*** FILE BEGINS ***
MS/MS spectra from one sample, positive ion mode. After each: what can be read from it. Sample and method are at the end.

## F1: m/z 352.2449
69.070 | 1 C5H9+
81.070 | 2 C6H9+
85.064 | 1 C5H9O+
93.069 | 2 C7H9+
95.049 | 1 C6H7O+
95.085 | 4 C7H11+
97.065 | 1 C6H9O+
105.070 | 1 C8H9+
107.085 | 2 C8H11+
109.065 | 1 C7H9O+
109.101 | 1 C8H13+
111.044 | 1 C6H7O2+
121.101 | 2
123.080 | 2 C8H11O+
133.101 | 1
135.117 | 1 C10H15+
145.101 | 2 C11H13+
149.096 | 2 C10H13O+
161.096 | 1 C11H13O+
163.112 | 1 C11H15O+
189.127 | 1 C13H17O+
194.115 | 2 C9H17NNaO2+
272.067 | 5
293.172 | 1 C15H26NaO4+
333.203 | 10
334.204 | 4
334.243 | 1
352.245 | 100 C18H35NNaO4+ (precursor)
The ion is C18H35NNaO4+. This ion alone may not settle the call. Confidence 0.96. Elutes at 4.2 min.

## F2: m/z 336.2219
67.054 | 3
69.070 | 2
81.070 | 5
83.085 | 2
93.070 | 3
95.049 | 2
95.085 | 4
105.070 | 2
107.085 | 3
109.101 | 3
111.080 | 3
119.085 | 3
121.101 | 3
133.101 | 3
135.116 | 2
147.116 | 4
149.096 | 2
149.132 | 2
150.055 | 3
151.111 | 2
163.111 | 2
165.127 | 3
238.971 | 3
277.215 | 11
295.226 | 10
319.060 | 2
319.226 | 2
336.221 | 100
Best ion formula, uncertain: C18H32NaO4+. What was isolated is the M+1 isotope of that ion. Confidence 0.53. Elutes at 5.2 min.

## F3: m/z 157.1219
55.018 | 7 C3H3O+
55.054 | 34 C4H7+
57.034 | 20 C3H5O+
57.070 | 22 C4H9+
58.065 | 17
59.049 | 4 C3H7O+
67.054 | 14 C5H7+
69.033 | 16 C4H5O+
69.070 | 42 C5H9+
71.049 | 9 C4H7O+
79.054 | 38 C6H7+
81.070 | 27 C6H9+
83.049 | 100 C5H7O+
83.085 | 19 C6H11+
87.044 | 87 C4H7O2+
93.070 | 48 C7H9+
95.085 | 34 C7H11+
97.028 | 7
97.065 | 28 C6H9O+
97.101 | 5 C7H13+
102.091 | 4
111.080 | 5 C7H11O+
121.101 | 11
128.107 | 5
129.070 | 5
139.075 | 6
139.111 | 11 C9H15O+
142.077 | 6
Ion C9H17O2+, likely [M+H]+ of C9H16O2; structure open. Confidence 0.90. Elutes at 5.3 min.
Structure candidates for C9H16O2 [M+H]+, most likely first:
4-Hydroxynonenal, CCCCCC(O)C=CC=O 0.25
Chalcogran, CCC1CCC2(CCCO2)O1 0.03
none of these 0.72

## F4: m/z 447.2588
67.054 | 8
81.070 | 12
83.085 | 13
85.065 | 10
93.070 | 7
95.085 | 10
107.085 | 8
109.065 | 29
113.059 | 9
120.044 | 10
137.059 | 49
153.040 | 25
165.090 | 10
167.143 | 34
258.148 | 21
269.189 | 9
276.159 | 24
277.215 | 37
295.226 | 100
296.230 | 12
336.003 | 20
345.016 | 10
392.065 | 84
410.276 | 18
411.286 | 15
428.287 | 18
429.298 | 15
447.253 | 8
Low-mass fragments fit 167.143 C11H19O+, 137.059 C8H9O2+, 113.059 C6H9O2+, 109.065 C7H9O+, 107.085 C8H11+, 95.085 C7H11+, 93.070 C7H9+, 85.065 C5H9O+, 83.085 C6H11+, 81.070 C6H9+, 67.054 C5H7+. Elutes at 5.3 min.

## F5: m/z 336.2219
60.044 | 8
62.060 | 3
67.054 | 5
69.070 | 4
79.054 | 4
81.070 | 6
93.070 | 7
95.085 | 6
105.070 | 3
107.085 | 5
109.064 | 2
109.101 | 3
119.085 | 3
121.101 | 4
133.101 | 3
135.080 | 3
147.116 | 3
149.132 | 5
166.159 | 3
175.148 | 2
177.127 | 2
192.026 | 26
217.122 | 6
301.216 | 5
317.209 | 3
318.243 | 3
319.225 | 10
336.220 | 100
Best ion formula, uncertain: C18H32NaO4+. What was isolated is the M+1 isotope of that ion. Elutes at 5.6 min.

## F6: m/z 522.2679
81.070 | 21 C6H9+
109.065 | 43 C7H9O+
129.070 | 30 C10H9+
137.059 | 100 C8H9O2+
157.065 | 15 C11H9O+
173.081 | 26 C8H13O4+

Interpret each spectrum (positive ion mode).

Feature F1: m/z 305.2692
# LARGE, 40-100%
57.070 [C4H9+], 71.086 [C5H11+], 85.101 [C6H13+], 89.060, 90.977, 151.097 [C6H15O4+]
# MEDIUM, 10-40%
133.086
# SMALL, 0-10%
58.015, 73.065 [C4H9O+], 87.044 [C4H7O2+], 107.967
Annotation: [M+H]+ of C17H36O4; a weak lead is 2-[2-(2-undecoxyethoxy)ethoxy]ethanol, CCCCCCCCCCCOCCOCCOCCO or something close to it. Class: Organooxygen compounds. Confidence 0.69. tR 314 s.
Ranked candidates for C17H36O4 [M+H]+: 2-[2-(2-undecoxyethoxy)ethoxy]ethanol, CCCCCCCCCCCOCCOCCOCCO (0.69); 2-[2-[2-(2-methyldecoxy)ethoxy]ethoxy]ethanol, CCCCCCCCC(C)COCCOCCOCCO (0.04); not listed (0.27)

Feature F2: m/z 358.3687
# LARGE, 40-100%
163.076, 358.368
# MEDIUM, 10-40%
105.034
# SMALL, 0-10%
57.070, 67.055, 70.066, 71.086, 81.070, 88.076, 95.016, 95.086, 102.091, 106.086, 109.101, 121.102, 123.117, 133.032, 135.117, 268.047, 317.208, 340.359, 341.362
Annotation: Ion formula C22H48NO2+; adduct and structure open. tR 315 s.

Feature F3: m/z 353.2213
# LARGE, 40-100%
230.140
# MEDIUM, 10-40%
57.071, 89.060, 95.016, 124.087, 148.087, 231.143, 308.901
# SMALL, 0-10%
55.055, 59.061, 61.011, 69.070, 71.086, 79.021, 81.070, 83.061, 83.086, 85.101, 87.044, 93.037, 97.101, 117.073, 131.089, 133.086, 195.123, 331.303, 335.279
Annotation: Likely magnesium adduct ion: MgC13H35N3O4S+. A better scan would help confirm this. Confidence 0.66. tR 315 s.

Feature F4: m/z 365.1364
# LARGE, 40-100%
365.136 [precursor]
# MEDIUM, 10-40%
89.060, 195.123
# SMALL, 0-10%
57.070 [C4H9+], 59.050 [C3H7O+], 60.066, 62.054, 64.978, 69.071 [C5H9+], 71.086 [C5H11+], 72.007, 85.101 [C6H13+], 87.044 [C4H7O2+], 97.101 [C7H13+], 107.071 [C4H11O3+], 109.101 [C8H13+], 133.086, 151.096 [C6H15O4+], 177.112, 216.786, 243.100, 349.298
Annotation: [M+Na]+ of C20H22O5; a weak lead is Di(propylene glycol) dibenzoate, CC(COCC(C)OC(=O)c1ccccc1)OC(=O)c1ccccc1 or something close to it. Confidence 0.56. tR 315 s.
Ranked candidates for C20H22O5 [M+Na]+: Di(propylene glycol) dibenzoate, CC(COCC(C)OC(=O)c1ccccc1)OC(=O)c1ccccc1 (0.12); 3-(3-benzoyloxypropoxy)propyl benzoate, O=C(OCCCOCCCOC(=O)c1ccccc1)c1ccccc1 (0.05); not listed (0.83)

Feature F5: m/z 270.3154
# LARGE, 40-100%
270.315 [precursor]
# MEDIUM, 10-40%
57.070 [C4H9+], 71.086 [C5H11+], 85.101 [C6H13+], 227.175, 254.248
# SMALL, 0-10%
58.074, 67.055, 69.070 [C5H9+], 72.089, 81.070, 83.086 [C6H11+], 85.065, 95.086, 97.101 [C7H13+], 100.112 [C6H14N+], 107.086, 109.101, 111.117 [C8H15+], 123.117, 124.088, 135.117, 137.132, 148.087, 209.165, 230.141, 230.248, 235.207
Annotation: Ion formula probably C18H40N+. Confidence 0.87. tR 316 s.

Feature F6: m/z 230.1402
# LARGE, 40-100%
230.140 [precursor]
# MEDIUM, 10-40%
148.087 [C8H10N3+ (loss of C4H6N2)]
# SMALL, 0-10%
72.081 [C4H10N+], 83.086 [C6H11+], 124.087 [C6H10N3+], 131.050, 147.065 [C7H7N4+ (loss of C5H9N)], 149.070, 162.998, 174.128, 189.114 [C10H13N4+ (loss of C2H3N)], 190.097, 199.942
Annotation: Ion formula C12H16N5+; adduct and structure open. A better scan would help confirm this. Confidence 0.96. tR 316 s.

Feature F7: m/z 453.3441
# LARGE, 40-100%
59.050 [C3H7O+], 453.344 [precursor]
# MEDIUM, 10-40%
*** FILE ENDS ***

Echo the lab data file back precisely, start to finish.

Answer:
MS/MS spectra from one sample, positive ion mode. After each: what can be read from it. Sample and method are at the end.

## F1: m/z 352.2449
69.070 | 1 C5H9+
81.070 | 2 C6H9+
85.064 | 1 C5H9O+
93.069 | 2 C7H9+
95.049 | 1 C6H7O+
95.085 | 4 C7H11+
97.065 | 1 C6H9O+
105.070 | 1 C8H9+
107.085 | 2 C8H11+
109.065 | 1 C7H9O+
109.101 | 1 C8H13+
111.044 | 1 C6H7O2+
121.101 | 2
123.080 | 2 C8H11O+
133.101 | 1
135.117 | 1 C10H15+
145.101 | 2 C11H13+
149.096 | 2 C10H13O+
161.096 | 1 C11H13O+
163.112 | 1 C11H15O+
189.127 | 1 C13H17O+
194.115 | 2 C9H17NNaO2+
272.067 | 5
293.172 | 1 C15H26NaO4+
333.203 | 10
334.204 | 4
334.243 | 1
352.245 | 100 C18H35NNaO4+ (precursor)
The ion is C18H35NNaO4+. This ion alone may not settle the call. Confidence 0.96. Elutes at 4.2 min.

## F2: m/z 336.2219
67.054 | 3
69.070 | 2
81.070 | 5
83.085 | 2
93.070 | 3
95.049 | 2
95.085 | 4
105.070 | 2
107.085 | 3
109.101 | 3
111.080 | 3
119.085 | 3
121.101 | 3
133.101 | 3
135.116 | 2
147.116 | 4
149.096 | 2
149.132 | 2
150.055 | 3
151.111 | 2
163.111 | 2
165.127 | 3
238.971 | 3
277.215 | 11
295.226 | 10
319.060 | 2
319.226 | 2
336.221 | 100
Best ion formula, uncertain: C18H32NaO4+. What was isolated is the M+1 isotope of that ion. Confidence 0.53. Elutes at 5.2 min.

## F3: m/z 157.1219
55.018 | 7 C3H3O+
55.054 | 34 C4H7+
57.034 | 20 C3H5O+
57.070 | 22 C4H9+
58.065 | 17
59.049 | 4 C3H7O+
67.054 | 14 C5H7+
69.033 | 16 C4H5O+
69.070 | 42 C5H9+
71.049 | 9 C4H7O+
79.054 | 38 C6H7+
81.070 | 27 C6H9+
83.049 | 100 C5H7O+
83.085 | 19 C6H11+
87.044 | 87 C4H7O2+
93.070 | 48 C7H9+
95.085 | 34 C7H11+
97.028 | 7
97.065 | 28 C6H9O+
97.101 | 5 C7H13+
102.091 | 4
111.080 | 5 C7H11O+
121.101 | 11
128.107 | 5
129.070 | 5
139.075 | 6
139.111 | 11 C9H15O+
142.077 | 6
Ion C9H17O2+, likely [M+H]+ of C9H16O2; structure open. Confidence 0.90. Elutes at 5.3 min.
Structure candidates for C9H16O2 [M+H]+, most likely first:
4-Hydroxynonenal, CCCCCC(O)C=CC=O 0.25
Chalcogran, CCC1CCC2(CCCO2)O1 0.03
none of these 0.72

## F4: m/z 447.2588
67.054 | 8
81.070 | 12
83.085 | 13
85.065 | 10
93.070 | 7
95.085 | 10
107.085 | 8
109.065 | 29
113.059 | 9
120.044 | 10
137.059 | 49
153.040 | 25
165.090 | 10
167.143 | 34
258.148 | 21
269.189 | 9
276.159 | 24
277.215 | 37
295.226 | 100
296.230 | 12
336.003 | 20
345.016 | 10
392.065 | 84
410.276 | 18
411.286 | 15
428.287 | 18
429.298 | 15
447.253 | 8
Low-mass fragments fit 167.143 C11H19O+, 137.059 C8H9O2+, 113.059 C6H9O2+, 109.065 C7H9O+, 107.085 C8H11+, 95.085 C7H11+, 93.070 C7H9+, 85.065 C5H9O+, 83.085 C6H11+, 81.070 C6H9+, 67.054 C5H7+. Elutes at 5.3 min.

## F5: m/z 336.2219
60.044 | 8
62.060 | 3
67.054 | 5
69.070 | 4
79.054 | 4
81.070 | 6
93.070 | 7
95.085 | 6
105.070 | 3
107.085 | 5
109.064 | 2
109.101 | 3
119.085 | 3
121.101 | 4
133.101 | 3
135.080 | 3
147.116 | 3
149.132 | 5
166.159 | 3
175.148 | 2
177.127 | 2
192.026 | 26
217.122 | 6
301.216 | 5
317.209 | 3
318.243 | 3
319.225 | 10
336.220 | 100
Best ion formula, uncertain: C18H32NaO4+. What was isolated is the M+1 isotope of that ion. Elutes at 5.6 min.

## F6: m/z 522.2679
81.070 | 21 C6H9+
109.065 | 43 C7H9O+
129.070 | 30 C10H9+
137.059 | 100 C8H9O2+
157.065 | 15 C11H9O+
173.081 | 26 C8H13O4+

Interpret each spectrum (positive ion mode).

Feature F1: m/z 305.2692
# LARGE, 40-100%
57.070 [C4H9+], 71.086 [C5H11+], 85.101 [C6H13+], 89.060, 90.977, 151.097 [C6H15O4+]
# MEDIUM, 10-40%
133.086
# SMALL, 0-10%
58.015, 73.065 [C4H9O+], 87.044 [C4H7O2+], 107.967
Annotation: [M+H]+ of C17H36O4; a weak lead is 2-[2-(2-undecoxyethoxy)ethoxy]ethanol, CCCCCCCCCCCOCCOCCOCCO or something close to it. Class: Organooxygen compounds. Confidence 0.69. tR 314 s.
Ranked candidates for C17H36O4 [M+H]+: 2-[2-(2-undecoxyethoxy)ethoxy]ethanol, CCCCCCCCCCCOCCOCCOCCO (0.69); 2-[2-[2-(2-methyldecoxy)ethoxy]ethoxy]ethanol, CCCCCCCCC(C)COCCOCCOCCO (0.04); not listed (0.27)

Feature F2: m/z 358.3687
# LARGE, 40-100%
163.076, 358.368
# MEDIUM, 10-40%
105.034
# SMALL, 0-10%
57.070, 67.055, 70.066, 71.086, 81.070, 88.076, 95.016, 95.086, 102.091, 106.086, 109.101, 121.102, 123.117, 133.032, 135.117, 268.047, 317.208, 340.359, 341.362
Annotation: Ion formula C22H48NO2+; adduct and structure open. tR 315 s.

Feature F3: m/z 353.2213
# LARGE, 40-100%
230.140
# MEDIUM, 10-40%
57.071, 89.060, 95.016, 124.087, 148.087, 231.143, 308.901
# SMALL, 0-10%
55.055, 59.061, 61.011, 69.070, 71.086, 79.021, 81.070, 83.061, 83.086, 85.101, 87.044, 93.037, 97.101, 117.073, 131.089, 133.086, 195.123, 331.303, 335.279
Annotation: Likely magnesium adduct ion: MgC13H35N3O4S+. A better scan would help confirm this. Confidence 0.66. tR 315 s.

Feature F4: m/z 365.1364
# LARGE, 40-100%
365.136 [precursor]
# MEDIUM, 10-40%
89.060, 195.123
# SMALL, 0-10%
57.070 [C4H9+], 59.050 [C3H7O+], 60.066, 62.054, 64.978, 69.071 [C5H9+], 71.086 [C5H11+], 72.007, 85.101 [C6H13+], 87.044 [C4H7O2+], 97.101 [C7H13+], 107.071 [C4H11O3+], 109.101 [C8H13+], 133.086, 151.096 [C6H15O4+], 177.112, 216.786, 243.100, 349.298
Annotation: [M+Na]+ of C20H22O5; a weak lead is Di(propylene glycol) dibenzoate, CC(COCC(C)OC(=O)c1ccccc1)OC(=O)c1ccccc1 or something close to it. Confidence 0.56. tR 315 s.
Ranked candidates for C20H22O5 [M+Na]+: Di(propylene glycol) dibenzoate, CC(COCC(C)OC(=O)c1ccccc1)OC(=O)c1ccccc1 (0.12); 3-(3-benzoyloxypropoxy)propyl benzoate, O=C(OCCCOCCCOC(=O)c1ccccc1)c1ccccc1 (0.05); not listed (0.83)

Feature F5: m/z 270.3154
# LARGE, 40-100%
270.315 [precursor]
# MEDIUM, 10-40%
57.070 [C4H9+], 71.086 [C5H11+], 85.101 [C6H13+], 227.175, 254.248
# SMALL, 0-10%
58.074, 67.055, 69.070 [C5H9+], 72.089, 81.070, 83.086 [C6H11+], 85.065, 95.086, 97.101 [C7H13+], 100.112 [C6H14N+], 107.086, 109.101, 111.117 [C8H15+], 123.117, 124.088, 135.117, 137.132, 148.087, 209.165, 230.141, 230.248, 235.207
Annotation: Ion formula probably C18H40N+. Confidence 0.87. tR 316 s.

Feature F6: m/z 230.1402
# LARGE, 40-100%
230.140 [precursor]
# MEDIUM, 10-40%
148.087 [C8H10N3+ (loss of C4H6N2)]
# SMALL, 0-10%
72.081 [C4H10N+], 83.086 [C6H11+], 124.087 [C6H10N3+], 131.050, 147.065 [C7H7N4+ (loss of C5H9N)], 149.070, 162.998, 174.128, 189.114 [C10H13N4+ (loss of C2H3N)], 190.097, 199.942
Annotation: Ion formula C12H16N5+; adduct and structure open. A better scan would help confirm this. Confidence 0.96. tR 316 s.

Feature F7: m/z 453.3441
# LARGE, 40-100%
59.050 [C3H7O+], 453.344 [precursor]
# MEDIUM, 10-40%